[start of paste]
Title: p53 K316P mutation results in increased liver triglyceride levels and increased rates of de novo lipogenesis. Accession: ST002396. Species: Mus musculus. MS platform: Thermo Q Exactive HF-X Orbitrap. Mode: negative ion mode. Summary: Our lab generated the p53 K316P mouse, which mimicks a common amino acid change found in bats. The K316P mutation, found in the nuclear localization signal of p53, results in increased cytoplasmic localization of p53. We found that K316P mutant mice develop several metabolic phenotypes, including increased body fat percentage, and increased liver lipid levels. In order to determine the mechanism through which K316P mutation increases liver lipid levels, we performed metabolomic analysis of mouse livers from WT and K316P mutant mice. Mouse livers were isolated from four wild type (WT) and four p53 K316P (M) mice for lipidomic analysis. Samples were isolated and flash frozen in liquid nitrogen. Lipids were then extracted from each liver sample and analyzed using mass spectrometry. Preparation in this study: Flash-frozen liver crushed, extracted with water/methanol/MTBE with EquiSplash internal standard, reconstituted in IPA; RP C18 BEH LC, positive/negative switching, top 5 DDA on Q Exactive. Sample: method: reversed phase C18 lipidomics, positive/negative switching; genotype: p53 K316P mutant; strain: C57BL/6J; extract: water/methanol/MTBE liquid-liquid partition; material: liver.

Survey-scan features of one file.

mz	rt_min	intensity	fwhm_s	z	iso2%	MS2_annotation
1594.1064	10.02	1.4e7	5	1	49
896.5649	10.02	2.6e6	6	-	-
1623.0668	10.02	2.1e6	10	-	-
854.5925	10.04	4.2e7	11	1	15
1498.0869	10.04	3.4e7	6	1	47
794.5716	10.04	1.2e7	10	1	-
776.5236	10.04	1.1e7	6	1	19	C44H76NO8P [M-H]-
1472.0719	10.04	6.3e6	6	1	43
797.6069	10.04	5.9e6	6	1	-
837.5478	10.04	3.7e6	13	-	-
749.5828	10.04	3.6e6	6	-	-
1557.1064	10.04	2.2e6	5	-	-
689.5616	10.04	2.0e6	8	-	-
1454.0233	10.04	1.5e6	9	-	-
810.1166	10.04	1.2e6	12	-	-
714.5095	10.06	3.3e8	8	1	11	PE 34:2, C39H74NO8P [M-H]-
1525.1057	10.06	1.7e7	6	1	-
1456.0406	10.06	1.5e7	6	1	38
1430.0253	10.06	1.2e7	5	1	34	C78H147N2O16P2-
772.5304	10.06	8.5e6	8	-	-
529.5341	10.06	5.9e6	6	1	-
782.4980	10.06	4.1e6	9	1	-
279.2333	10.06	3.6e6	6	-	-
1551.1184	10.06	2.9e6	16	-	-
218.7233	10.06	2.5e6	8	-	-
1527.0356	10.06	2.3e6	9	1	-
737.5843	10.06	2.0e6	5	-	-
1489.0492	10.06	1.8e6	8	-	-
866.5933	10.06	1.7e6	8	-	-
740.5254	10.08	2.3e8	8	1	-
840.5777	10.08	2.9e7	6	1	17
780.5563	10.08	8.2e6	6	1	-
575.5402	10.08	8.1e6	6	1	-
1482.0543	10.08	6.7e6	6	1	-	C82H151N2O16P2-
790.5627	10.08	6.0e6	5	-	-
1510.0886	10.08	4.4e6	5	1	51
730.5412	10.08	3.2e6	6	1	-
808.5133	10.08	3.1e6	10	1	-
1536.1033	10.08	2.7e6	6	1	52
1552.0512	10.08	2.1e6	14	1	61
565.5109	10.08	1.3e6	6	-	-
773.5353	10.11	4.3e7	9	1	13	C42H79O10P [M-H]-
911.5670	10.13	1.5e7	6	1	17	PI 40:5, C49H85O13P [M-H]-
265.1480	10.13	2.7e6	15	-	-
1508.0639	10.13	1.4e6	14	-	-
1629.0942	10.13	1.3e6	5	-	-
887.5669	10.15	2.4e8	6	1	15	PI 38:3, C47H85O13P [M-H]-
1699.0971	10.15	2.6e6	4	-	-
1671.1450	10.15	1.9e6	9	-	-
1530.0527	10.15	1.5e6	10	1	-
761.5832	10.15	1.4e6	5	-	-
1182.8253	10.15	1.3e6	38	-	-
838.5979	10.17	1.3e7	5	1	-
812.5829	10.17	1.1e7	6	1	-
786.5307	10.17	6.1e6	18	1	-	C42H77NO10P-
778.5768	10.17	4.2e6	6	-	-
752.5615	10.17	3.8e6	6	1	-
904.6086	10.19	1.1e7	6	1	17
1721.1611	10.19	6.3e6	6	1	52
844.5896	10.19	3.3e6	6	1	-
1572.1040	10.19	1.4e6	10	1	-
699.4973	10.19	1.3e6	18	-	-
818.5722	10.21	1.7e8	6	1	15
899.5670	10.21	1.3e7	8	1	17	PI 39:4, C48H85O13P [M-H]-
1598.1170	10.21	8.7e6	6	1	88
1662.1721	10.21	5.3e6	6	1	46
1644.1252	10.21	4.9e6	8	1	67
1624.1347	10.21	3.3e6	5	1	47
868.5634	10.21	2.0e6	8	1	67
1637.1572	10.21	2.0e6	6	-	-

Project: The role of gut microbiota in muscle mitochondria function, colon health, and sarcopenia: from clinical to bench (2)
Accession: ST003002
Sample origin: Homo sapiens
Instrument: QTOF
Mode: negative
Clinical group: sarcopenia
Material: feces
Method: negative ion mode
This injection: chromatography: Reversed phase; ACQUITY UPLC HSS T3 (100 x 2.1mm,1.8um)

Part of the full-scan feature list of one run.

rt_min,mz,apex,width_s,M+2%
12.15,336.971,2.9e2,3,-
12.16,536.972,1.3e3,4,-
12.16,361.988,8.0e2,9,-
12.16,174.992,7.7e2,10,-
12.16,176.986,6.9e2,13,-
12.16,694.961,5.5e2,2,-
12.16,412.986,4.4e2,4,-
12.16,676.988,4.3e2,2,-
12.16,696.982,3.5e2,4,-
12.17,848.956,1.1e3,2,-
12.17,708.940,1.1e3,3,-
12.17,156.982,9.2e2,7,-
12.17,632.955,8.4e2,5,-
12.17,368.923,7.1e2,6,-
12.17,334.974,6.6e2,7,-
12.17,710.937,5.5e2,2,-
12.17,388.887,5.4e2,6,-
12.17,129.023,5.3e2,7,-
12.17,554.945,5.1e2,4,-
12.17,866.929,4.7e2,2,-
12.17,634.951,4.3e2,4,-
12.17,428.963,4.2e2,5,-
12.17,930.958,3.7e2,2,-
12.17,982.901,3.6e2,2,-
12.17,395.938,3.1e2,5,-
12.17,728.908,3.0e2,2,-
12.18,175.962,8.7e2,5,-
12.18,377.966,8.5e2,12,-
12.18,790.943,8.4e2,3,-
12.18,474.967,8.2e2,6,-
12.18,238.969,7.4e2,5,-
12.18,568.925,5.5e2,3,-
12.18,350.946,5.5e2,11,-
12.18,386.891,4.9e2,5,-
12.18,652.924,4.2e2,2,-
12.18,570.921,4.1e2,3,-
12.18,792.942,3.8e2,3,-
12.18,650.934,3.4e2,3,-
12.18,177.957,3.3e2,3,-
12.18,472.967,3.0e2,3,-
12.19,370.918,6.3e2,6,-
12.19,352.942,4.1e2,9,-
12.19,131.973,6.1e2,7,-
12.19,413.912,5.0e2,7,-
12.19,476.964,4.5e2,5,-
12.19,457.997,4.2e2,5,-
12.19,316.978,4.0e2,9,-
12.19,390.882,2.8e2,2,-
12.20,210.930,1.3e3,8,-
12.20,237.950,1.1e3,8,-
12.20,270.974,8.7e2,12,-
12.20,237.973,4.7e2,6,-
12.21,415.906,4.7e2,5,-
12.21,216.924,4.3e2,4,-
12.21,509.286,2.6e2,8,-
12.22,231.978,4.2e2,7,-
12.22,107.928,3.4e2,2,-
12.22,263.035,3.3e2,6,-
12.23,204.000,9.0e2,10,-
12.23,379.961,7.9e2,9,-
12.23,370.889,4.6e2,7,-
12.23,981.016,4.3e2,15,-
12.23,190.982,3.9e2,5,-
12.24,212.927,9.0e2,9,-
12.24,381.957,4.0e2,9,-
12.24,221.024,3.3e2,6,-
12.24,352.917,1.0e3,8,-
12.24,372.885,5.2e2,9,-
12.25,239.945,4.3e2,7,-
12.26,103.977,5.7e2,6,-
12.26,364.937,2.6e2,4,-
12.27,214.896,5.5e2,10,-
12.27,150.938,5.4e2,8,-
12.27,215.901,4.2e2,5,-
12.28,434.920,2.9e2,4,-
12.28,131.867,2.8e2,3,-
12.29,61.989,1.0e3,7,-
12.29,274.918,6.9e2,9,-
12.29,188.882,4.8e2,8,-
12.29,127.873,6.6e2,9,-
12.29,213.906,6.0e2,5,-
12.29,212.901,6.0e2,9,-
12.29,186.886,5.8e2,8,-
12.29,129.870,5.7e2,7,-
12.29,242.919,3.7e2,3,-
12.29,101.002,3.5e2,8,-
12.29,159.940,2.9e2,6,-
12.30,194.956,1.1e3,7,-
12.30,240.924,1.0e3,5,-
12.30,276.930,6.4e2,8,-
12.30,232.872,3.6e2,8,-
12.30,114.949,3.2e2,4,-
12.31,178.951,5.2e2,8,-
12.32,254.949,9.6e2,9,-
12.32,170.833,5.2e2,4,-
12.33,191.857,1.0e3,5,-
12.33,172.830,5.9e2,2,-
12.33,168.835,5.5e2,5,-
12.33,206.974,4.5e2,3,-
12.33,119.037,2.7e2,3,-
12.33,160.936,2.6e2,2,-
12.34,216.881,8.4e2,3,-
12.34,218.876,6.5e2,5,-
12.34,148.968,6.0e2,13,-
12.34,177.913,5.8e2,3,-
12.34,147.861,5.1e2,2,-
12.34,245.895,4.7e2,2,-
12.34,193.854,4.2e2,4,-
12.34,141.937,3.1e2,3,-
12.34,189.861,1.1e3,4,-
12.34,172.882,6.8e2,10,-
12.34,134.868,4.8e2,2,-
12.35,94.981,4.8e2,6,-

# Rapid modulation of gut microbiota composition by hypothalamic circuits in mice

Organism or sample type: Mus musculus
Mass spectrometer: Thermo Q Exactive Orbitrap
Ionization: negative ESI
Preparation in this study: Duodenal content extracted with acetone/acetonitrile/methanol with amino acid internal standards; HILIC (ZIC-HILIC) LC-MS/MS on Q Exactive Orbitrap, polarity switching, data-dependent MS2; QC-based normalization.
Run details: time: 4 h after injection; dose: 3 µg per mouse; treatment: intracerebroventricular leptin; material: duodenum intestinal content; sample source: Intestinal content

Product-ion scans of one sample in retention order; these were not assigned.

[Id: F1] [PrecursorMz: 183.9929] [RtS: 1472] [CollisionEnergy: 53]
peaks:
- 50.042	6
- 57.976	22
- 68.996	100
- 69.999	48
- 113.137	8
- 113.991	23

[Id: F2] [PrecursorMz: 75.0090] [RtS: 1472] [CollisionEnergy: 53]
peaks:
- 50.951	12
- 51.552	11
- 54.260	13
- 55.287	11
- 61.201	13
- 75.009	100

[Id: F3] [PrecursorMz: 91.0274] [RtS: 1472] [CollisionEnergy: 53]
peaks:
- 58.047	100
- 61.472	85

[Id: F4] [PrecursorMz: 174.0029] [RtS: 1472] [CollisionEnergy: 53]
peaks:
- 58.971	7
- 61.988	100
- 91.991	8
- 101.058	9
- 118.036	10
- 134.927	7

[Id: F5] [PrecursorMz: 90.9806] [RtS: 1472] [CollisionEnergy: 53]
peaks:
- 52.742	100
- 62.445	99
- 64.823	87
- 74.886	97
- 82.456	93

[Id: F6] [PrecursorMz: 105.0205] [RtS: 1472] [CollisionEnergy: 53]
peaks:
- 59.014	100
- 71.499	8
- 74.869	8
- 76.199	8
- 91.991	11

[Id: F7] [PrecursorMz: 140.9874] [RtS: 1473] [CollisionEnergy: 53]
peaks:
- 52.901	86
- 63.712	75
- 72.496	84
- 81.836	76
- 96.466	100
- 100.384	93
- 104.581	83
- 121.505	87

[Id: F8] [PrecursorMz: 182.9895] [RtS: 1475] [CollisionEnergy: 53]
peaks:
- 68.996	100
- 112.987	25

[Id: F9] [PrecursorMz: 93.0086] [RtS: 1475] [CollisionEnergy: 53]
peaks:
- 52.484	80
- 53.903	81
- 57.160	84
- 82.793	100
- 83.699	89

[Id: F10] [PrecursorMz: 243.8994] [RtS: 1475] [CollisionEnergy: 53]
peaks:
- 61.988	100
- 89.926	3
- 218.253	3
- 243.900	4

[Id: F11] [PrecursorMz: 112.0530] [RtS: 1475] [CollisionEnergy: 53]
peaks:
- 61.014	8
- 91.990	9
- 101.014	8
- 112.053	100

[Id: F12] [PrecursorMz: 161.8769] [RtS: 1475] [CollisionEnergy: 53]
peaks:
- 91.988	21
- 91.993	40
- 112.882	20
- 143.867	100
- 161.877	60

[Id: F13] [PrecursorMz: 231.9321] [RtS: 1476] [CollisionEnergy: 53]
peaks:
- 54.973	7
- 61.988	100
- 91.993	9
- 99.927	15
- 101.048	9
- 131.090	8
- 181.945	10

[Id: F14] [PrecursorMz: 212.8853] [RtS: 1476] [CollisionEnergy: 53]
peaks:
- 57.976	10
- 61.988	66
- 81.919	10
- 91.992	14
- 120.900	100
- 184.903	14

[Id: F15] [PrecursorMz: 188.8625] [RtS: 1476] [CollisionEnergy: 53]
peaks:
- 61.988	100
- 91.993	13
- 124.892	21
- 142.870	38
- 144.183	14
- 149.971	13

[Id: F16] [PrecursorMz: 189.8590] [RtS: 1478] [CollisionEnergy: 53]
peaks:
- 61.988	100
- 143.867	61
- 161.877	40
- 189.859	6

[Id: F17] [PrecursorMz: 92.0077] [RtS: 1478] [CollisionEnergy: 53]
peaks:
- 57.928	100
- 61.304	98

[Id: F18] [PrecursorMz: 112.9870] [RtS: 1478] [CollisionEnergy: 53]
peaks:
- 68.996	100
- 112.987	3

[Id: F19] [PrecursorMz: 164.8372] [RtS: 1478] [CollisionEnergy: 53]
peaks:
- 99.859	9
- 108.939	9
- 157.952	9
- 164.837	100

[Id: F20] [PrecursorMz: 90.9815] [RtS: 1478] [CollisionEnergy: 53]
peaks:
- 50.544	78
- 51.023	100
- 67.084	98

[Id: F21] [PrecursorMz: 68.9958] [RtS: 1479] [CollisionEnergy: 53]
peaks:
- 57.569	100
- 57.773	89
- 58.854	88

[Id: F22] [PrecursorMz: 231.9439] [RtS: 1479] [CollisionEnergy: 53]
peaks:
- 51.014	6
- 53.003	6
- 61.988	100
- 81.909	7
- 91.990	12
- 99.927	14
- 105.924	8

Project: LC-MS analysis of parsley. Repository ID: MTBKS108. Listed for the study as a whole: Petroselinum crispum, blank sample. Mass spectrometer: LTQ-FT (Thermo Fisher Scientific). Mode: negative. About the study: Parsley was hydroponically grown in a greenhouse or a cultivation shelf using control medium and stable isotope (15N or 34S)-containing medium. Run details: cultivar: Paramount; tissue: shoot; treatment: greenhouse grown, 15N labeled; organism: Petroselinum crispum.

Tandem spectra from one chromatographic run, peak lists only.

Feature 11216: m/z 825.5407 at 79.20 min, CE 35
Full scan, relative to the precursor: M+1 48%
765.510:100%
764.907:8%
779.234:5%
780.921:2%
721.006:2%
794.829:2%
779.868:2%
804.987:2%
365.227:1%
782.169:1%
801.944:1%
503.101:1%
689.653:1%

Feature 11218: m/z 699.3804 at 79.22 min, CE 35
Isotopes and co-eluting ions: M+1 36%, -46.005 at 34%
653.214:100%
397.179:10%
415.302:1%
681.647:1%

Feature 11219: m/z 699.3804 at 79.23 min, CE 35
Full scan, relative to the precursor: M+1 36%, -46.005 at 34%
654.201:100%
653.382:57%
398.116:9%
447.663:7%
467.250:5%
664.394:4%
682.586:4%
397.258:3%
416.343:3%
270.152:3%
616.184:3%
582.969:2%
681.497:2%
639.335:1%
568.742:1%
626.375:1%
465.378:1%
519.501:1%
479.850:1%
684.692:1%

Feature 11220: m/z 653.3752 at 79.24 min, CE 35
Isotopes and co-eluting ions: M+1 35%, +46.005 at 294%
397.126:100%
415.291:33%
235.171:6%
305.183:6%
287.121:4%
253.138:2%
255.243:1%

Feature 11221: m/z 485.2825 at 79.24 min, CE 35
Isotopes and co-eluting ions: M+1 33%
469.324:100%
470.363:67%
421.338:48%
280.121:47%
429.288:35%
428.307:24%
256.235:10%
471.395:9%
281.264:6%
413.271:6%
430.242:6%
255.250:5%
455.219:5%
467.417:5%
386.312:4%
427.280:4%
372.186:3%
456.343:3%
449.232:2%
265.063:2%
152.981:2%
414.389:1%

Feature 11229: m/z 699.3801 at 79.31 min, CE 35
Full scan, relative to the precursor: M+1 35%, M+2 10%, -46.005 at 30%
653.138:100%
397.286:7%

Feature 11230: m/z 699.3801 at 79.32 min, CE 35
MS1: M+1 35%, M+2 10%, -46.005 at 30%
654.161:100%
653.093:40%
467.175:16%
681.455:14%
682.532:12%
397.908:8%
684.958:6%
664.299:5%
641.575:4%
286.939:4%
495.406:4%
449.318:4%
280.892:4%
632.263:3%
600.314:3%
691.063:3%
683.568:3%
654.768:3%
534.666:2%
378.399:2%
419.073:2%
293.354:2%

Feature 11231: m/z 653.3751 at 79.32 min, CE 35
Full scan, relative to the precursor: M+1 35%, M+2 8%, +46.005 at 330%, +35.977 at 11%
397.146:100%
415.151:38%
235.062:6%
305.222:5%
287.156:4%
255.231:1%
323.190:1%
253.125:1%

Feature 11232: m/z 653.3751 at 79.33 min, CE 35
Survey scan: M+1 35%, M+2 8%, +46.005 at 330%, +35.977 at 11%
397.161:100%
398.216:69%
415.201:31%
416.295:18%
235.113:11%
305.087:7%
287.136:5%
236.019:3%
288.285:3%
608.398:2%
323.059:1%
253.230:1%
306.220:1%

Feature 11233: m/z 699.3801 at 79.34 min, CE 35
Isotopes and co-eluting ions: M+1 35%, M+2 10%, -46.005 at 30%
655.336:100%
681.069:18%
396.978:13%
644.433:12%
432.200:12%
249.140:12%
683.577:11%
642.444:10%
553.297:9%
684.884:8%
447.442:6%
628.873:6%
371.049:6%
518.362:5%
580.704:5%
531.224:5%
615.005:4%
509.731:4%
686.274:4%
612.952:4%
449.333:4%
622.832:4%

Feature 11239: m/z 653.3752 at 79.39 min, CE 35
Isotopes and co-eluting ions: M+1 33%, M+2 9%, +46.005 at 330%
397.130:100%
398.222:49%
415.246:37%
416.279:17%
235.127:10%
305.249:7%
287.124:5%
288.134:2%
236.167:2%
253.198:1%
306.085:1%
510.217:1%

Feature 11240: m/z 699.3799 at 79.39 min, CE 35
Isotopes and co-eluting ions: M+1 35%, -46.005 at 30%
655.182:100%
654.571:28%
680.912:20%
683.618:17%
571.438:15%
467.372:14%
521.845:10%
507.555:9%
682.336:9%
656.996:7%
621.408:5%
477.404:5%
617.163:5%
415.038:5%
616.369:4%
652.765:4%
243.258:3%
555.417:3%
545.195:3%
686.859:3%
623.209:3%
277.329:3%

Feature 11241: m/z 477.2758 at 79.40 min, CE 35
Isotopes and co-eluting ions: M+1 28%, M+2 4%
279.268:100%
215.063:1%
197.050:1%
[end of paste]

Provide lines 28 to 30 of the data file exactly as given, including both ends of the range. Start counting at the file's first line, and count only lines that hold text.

218.7233	10.06	2.5e6	8	-	-
1527.0356	10.06	2.3e6	9	1	-
737.5843	10.06	2.0e6	5	-	-